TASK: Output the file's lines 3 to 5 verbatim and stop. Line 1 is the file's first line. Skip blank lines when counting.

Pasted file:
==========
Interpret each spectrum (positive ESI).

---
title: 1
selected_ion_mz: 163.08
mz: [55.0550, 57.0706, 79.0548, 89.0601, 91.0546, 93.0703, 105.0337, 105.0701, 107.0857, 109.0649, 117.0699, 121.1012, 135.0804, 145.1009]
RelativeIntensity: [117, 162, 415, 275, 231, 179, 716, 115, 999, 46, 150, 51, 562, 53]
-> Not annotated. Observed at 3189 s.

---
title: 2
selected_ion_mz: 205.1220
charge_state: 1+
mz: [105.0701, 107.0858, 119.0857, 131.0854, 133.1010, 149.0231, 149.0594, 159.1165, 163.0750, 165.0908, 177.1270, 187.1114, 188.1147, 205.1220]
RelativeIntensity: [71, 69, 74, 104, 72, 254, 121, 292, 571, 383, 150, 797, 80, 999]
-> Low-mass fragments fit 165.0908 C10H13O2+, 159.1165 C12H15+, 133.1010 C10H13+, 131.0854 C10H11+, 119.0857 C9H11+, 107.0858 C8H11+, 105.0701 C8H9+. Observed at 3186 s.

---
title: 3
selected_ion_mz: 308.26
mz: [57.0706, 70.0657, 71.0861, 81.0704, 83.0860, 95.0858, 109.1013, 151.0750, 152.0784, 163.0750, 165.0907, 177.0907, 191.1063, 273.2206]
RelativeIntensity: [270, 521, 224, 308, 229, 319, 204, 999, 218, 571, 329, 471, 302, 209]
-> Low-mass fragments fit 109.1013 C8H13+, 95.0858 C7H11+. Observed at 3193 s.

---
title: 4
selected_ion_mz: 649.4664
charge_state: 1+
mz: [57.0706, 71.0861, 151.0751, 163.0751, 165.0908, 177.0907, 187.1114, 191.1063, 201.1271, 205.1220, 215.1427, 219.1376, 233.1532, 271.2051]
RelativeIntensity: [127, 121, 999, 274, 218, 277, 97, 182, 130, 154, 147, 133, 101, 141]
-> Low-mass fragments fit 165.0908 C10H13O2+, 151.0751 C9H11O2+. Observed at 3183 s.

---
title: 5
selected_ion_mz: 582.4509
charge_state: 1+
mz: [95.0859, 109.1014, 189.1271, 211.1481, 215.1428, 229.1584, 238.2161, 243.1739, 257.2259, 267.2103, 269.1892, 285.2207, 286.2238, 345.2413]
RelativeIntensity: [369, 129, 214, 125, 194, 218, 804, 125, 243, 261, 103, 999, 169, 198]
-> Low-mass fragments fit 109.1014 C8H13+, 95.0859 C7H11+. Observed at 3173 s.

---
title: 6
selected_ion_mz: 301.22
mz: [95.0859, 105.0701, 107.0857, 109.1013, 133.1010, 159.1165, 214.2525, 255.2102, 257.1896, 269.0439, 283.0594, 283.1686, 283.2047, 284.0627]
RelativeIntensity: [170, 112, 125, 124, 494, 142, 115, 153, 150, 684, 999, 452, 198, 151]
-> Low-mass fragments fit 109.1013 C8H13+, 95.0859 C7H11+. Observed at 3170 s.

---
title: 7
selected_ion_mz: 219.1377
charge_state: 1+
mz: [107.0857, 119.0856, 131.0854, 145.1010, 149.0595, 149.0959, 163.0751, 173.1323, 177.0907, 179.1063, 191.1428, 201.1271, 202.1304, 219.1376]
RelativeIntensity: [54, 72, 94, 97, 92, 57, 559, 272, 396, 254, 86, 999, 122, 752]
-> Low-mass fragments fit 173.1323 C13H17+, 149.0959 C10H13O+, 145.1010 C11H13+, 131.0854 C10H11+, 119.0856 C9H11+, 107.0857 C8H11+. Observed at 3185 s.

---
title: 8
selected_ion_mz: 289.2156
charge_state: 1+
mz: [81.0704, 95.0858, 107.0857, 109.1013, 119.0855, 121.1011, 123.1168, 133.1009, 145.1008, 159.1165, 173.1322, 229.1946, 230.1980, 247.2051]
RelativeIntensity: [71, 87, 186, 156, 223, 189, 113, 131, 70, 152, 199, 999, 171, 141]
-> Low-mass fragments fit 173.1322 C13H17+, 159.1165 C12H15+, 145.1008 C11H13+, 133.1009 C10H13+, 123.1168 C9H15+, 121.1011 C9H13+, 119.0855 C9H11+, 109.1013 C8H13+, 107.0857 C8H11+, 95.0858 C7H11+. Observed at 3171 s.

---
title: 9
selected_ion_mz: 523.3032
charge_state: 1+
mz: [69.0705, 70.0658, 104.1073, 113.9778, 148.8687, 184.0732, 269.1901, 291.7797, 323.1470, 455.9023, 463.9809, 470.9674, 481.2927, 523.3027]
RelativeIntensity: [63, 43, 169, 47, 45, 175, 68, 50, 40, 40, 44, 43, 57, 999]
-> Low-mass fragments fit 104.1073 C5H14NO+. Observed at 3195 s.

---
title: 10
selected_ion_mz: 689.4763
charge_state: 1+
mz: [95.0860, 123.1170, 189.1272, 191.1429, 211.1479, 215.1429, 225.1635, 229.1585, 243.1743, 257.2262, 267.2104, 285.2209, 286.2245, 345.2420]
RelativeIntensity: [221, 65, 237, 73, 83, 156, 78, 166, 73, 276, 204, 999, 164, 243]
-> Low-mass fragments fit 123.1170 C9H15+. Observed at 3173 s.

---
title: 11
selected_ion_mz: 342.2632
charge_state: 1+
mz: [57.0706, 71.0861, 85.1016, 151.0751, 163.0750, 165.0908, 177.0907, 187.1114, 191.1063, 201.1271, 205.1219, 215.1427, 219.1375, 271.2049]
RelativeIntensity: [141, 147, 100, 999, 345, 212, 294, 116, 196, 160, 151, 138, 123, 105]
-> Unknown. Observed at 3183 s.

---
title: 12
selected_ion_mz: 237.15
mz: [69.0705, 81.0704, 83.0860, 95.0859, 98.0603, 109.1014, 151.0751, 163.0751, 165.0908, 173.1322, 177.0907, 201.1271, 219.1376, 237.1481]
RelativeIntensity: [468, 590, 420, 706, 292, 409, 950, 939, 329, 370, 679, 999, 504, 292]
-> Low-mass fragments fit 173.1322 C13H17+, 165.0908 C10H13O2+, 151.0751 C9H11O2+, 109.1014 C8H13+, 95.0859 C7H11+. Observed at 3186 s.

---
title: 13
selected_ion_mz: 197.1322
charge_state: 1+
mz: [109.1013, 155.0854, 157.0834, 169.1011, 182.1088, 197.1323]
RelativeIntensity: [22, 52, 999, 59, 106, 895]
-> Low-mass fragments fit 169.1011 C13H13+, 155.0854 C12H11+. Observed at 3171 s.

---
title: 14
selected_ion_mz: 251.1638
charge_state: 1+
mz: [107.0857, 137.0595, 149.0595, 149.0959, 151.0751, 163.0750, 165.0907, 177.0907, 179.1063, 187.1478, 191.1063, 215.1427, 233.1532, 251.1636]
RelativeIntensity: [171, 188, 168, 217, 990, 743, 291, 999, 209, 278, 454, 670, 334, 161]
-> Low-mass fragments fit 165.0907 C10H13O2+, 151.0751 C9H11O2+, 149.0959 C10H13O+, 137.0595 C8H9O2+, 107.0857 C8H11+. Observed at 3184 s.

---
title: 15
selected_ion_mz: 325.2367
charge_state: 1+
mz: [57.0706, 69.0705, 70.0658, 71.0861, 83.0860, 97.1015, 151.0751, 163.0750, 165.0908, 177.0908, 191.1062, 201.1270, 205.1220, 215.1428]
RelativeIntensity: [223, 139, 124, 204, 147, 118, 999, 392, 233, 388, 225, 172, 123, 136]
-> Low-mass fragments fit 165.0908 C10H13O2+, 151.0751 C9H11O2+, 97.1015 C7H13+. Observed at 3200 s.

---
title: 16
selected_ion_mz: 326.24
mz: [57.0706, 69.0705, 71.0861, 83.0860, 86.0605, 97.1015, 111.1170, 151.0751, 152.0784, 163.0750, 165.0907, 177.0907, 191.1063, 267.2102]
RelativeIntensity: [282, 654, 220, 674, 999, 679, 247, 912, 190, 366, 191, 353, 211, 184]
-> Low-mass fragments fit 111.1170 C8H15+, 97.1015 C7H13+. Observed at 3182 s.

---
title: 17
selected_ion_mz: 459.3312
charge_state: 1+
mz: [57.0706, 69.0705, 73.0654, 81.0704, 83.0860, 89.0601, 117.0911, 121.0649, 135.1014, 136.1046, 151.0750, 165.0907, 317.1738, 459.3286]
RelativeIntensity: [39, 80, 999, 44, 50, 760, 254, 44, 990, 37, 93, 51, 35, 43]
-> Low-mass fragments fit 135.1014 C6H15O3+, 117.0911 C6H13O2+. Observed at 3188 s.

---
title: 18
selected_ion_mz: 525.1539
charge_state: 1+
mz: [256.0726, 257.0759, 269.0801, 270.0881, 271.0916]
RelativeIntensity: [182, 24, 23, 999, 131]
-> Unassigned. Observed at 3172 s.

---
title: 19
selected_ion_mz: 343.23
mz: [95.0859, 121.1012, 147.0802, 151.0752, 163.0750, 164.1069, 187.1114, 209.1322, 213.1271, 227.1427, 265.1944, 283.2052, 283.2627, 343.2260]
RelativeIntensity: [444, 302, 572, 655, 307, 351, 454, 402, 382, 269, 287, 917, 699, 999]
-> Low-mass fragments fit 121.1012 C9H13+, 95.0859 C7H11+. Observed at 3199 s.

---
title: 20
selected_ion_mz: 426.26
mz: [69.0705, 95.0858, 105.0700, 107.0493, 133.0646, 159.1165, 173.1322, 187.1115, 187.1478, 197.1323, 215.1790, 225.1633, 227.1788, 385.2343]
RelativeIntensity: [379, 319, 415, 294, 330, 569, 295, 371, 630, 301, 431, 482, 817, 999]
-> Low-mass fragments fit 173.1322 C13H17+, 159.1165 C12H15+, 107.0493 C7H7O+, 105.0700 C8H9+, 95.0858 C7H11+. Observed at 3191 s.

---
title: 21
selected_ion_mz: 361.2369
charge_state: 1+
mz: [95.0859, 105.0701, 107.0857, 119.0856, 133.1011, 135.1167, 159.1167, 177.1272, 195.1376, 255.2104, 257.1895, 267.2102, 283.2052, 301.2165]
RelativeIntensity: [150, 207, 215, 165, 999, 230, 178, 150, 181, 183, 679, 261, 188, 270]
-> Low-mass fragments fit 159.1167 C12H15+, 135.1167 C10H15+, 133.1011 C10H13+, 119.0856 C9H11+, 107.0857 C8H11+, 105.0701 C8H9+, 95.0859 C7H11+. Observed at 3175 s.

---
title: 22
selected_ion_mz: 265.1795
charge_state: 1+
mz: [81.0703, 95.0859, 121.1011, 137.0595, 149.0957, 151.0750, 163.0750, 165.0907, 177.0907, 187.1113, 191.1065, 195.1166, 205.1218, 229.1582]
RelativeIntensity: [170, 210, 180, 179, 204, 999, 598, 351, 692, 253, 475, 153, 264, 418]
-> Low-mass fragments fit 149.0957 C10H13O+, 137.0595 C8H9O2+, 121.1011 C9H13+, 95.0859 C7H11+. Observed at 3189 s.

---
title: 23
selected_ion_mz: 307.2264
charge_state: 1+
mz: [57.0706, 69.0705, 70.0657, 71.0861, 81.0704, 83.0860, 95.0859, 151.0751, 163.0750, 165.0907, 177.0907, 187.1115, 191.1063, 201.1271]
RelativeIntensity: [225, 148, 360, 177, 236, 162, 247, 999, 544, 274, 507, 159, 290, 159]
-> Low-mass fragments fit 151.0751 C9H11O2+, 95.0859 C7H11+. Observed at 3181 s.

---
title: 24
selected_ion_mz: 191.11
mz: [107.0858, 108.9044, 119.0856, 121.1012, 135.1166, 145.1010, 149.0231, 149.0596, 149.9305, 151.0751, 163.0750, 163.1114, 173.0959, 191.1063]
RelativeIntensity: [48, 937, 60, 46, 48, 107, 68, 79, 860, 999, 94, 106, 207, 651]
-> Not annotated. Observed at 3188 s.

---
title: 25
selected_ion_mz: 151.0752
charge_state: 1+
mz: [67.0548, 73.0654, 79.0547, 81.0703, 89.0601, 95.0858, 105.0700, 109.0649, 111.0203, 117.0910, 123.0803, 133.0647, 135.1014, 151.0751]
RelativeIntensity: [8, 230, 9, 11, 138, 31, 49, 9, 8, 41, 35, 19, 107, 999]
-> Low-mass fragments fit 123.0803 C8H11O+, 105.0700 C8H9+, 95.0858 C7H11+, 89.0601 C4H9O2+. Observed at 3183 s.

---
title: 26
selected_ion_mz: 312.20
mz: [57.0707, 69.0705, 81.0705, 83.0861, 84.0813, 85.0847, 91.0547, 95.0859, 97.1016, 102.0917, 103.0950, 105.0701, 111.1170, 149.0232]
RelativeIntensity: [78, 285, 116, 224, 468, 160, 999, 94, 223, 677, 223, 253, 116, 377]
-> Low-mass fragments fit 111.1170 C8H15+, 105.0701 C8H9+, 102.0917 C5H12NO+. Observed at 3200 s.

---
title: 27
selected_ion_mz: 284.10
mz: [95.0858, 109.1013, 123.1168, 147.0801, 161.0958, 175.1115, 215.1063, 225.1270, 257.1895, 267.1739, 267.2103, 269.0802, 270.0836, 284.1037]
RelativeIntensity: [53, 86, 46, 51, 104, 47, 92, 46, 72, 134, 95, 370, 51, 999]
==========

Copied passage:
title: 1
selected_ion_mz: 163.08
mz: [55.0550, 57.0706, 79.0548, 89.0601, 91.0546, 93.0703, 105.0337, 105.0701, 107.0857, 109.0649, 117.0699, 121.1012, 135.0804, 145.1009]